Quote Originally Posted by OliveOil_Med
    What are some general aspects of British schooling that American students might find weird? Come to think of it, what are some aspects of American education that you Brits find weird?

    I know that I'm being horribly vague, but I'm at a standstill in my story and I need some insperation via this thread.
    Well, we have Primary School from the ages of 5-11.
    Secondary School's from the ages 11-16. (There are important exams at the end, called GCSE's.)
    We then go to college for usually 2 years. And then off to Uni! =D
    Instead of like ... 1st Grade, 2nd Grade etc ... Like in America; we have Year 1, Year 2 etc ...
    The 2 years in college are split into two, the exams in the first year are called AS Level exams. &The exams in the 2nd year are called A2 Level exams. Together, the make up an A Level.
    Uhmm ... that's all I can think of atm. I'll let you know if anything else comes to mind! =D

  7. #117
    Shev
    Guest
    Quote Originally Posted by Rome
    Well, we have Primary School from the ages of 5-11.
    Secondary School's from the ages 11-16. (There are important exams at the end, called GCSE's.)
    We then go to college for usually 2 years. And then off to Uni! =D
    Instead of like ... 1st Grade, 2nd Grade etc ... Like in America; we have Year 1, Year 2 etc ...
    The 2 years in college are split into two, the exams in the first year are called AS Level exams. &The exams in the 2nd year are called A2 Level exams. Together, the make up an A Level.
    Uhmm ... that's all I can think of atm. I'll let you know if anything else comes to mind! =D
    Please note that while the above is true in England, Scotland has a completely different system, both in structure and naming. I can elaborate if it's needed at all.

  8. #118
    Gorgeous_Ginny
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    Quote Originally Posted by Rome
    Well, we have Primary School from the ages of 5-11.
    Secondary School's from the ages 11-16. (There are important exams at the end, called GCSE's.)
    We then go to college for usually 2 years. And then off to Uni! =D
    Instead of like ... 1st Grade, 2nd Grade etc ... Like in America; we have Year 1, Year 2 etc ...
    The 2 years in college are split into two, the exams in the first year are called AS Level exams. &The exams in the 2nd year are called A2 Level exams. Together, the make up an A Level.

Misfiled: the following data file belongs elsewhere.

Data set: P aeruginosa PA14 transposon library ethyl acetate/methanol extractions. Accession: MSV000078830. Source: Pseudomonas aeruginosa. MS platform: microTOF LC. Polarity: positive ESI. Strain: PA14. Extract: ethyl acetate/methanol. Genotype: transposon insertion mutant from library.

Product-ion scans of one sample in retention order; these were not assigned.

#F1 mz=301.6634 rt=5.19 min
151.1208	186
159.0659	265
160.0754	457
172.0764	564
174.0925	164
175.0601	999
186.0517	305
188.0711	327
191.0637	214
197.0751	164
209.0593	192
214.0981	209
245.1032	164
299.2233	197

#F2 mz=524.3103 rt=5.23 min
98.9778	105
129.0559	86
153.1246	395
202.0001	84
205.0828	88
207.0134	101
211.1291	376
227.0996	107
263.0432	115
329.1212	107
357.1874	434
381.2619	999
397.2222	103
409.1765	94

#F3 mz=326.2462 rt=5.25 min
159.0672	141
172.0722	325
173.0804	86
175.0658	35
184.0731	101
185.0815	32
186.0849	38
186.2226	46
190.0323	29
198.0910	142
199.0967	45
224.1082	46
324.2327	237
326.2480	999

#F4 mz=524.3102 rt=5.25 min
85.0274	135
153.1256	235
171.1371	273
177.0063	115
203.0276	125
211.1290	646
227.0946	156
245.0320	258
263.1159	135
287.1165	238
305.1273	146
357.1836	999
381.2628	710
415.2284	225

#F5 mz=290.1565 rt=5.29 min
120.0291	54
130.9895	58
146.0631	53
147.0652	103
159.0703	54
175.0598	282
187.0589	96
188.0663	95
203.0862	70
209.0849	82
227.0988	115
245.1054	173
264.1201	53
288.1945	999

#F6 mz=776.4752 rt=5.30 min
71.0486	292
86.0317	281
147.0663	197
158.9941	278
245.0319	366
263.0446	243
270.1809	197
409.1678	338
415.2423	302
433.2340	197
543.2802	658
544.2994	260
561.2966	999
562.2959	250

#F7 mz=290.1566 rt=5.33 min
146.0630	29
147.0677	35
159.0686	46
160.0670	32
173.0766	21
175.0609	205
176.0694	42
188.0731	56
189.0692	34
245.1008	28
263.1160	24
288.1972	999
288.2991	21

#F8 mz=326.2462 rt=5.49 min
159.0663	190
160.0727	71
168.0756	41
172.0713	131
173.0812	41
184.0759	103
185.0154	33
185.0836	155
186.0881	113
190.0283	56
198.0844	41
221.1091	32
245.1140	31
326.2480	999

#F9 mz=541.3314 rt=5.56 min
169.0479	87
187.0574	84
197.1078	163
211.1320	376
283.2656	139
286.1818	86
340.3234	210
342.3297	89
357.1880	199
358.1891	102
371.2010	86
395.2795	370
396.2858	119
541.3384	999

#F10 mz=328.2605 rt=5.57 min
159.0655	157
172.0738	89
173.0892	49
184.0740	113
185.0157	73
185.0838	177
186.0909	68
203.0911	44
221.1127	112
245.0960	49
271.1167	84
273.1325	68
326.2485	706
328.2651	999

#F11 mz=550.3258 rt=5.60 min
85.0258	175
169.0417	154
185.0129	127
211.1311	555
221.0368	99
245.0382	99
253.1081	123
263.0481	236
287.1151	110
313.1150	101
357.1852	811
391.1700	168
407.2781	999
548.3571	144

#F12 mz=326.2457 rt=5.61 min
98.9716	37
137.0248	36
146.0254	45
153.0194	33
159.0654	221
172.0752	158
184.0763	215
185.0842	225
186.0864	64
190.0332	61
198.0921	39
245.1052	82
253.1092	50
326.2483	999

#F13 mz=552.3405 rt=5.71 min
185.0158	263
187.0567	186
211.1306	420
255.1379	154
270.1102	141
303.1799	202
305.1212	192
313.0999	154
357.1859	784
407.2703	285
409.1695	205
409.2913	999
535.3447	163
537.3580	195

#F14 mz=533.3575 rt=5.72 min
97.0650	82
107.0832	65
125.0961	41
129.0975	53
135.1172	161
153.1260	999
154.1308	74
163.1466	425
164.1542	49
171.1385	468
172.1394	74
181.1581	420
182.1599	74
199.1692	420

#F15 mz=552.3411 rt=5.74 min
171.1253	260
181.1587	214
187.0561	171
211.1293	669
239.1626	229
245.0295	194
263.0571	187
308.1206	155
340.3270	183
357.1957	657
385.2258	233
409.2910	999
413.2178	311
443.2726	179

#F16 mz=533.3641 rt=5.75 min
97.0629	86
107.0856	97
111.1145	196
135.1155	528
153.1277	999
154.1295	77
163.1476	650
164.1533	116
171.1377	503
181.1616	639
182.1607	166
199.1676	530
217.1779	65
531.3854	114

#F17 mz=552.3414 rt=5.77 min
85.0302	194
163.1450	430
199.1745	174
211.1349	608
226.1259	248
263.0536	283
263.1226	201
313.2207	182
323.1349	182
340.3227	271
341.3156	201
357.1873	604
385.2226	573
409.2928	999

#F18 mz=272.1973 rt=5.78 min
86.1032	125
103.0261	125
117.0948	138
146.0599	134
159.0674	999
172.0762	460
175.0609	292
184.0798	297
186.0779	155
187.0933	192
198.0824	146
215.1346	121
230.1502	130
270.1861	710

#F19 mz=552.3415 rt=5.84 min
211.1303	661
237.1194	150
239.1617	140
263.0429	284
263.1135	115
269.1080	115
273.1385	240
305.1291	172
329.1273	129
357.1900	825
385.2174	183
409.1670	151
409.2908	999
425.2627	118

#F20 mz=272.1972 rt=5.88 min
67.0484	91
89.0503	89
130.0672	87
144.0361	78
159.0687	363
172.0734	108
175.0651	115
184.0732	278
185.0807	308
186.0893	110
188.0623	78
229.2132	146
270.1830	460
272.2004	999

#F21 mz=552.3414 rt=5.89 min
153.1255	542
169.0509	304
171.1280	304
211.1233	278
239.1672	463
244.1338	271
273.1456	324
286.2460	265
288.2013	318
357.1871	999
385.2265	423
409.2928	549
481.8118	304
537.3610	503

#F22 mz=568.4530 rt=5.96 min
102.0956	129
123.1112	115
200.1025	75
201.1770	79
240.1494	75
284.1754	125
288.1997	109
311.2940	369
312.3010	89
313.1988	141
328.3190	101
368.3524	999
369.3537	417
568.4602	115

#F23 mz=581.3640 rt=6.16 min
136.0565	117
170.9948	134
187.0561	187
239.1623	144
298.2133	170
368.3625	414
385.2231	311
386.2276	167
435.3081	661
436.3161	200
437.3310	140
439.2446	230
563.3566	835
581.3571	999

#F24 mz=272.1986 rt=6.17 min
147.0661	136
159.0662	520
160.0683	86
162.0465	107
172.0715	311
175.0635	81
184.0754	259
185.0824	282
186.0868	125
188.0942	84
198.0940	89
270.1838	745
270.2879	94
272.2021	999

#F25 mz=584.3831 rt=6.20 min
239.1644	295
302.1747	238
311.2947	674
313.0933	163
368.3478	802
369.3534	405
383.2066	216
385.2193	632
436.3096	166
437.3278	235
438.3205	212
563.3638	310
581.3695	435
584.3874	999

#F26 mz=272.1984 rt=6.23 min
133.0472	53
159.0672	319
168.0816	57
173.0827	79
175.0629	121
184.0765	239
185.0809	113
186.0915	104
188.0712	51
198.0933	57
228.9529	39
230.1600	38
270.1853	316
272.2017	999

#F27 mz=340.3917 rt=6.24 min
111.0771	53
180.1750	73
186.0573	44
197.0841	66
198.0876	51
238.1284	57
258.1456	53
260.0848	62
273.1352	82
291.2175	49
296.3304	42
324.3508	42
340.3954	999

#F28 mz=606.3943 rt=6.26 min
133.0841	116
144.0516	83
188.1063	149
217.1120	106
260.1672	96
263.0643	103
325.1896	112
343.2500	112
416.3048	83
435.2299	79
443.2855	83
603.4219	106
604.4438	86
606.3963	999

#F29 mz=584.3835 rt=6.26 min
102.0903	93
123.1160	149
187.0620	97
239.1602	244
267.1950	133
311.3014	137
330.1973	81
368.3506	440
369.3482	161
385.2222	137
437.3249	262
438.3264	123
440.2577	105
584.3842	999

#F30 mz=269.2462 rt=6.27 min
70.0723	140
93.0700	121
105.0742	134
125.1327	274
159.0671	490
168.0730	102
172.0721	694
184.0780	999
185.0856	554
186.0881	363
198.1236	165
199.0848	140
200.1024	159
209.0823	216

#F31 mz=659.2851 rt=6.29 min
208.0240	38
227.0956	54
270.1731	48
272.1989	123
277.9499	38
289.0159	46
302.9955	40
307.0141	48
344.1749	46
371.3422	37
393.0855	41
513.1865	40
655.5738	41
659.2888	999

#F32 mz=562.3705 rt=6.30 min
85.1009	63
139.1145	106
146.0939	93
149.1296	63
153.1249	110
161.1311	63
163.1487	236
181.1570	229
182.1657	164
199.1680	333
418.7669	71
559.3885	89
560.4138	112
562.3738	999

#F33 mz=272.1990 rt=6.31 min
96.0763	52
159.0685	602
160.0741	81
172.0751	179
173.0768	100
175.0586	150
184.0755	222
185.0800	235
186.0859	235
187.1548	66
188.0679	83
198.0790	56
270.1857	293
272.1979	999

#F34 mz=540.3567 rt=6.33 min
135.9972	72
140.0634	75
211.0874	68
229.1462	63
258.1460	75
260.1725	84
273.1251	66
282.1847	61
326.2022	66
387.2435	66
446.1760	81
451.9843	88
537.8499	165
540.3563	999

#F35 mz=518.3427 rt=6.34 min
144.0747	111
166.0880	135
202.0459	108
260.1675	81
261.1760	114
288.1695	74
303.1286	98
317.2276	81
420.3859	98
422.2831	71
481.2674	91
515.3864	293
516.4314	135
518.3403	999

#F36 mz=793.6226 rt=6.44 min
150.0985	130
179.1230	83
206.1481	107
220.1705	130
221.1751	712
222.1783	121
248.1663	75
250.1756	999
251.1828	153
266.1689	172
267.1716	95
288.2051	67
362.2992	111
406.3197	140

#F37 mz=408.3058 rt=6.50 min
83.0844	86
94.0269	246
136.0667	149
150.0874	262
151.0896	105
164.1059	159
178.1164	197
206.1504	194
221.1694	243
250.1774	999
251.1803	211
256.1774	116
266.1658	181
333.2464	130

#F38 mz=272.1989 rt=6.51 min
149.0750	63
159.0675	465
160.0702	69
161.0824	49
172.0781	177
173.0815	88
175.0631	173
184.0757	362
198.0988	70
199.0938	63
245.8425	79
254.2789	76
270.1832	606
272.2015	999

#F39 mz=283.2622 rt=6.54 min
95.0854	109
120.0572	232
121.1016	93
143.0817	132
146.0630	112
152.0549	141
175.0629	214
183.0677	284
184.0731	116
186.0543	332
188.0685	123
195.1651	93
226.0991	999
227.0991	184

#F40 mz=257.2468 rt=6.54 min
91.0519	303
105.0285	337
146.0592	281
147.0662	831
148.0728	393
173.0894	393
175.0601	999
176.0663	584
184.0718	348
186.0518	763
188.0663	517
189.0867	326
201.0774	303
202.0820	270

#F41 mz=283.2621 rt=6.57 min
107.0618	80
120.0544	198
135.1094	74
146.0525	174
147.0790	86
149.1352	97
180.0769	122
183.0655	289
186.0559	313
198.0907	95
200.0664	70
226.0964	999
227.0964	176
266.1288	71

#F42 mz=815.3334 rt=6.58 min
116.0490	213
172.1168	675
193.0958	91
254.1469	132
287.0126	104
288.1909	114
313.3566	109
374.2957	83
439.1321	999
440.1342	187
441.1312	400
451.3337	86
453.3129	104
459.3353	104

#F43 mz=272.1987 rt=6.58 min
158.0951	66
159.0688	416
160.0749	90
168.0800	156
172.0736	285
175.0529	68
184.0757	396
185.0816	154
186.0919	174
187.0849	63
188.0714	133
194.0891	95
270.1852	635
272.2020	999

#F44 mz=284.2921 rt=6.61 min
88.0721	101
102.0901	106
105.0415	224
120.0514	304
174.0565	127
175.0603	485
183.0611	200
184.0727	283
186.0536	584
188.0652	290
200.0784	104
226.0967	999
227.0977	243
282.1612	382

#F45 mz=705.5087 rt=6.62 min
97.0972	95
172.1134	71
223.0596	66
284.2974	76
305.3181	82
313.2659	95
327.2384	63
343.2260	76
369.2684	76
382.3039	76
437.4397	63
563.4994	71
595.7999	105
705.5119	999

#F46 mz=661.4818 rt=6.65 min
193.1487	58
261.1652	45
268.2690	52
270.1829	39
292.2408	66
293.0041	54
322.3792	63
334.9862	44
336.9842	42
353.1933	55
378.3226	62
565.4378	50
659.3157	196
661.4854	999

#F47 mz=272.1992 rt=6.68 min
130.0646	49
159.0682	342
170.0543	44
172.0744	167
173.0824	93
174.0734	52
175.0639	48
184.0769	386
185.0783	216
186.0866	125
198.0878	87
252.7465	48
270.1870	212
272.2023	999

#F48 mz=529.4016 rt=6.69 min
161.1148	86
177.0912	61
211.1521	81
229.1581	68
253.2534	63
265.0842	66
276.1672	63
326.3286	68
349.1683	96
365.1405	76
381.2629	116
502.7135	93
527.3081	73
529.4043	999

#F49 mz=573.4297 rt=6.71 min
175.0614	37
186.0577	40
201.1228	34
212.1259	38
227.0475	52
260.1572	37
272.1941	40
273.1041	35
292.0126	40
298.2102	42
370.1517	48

Uhmm ... that's all I can think of atm. I'll let you know if anything else comes to mind! =D
    I would just like to add that you can go to Educational Nursery, which is before Primary School, but is normally connected to a school from 2-4.

    However if you parents are full time workers you can go to another Nursery from 6 weeks old until your 5, they will send you to an educational Nursery of your parents choice, and pick you up when your finished. Also in an Educational Nursery you either go on a morning from 9am I think it is until about 12pm or 12pm until 3pm. I think that's about right.

  9. #119
    Fifth Year Gryffindor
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    I need some help with British Police system

    I need to know if there is a branch of the system that would not require uniforms, such as a detective or an inspector. I also know that not every officer carries a gun, but which ones do? Do they carry "sheilds" or badges such as they do in America (in a flip out type wallet) or is there a lapel pin or any such thing that establishes them as an officer of the law?

    My reasons for these questions:

    In my new story Ron is in his 40's (so it is the year 2020) I'm not going to go all high tech a spacey, no flying cars or anything. However, Ron Works for a new division of the Auror office. DUe to some of the laws that Hermione got passed, there are more and more interactions between muggles and magical beings/creatures. Ron works with the local muggle law when it has bees suspected that magical creatures or wizards have been involved in a crim on Muggles. There are only a few in the Muggle department that know Ron is a wizard and they are squibs. The Ministry has decided that it is not in the best interst of the muggles to just wipe everyones memory and assume that it was magical so Ron goes in when his squib captain calls.

    I just want to make sure I have enough little details to make it beleivable. He does however have to have a gun but not a uiform if I can get around it.
    ~Kristy


  10. #120
    Gorgeous_Ginny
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    This link is all about the Metropolitan Police, which is basically the entire Police Force of England. LINK

    This is a link to the Ranks of Uniformed Officers. LINK2

    On this link there is sub headings about different ranks on the left hand side taskbar.

    Hope this helps more.

    Also from my knowledge only uniformed officers wearing their hats can make an arrest because of the badge on them, or a uniformed officer has to be at the scene of the arrest with the un-uniformed officer, these are mainly field agents, detectives, etc.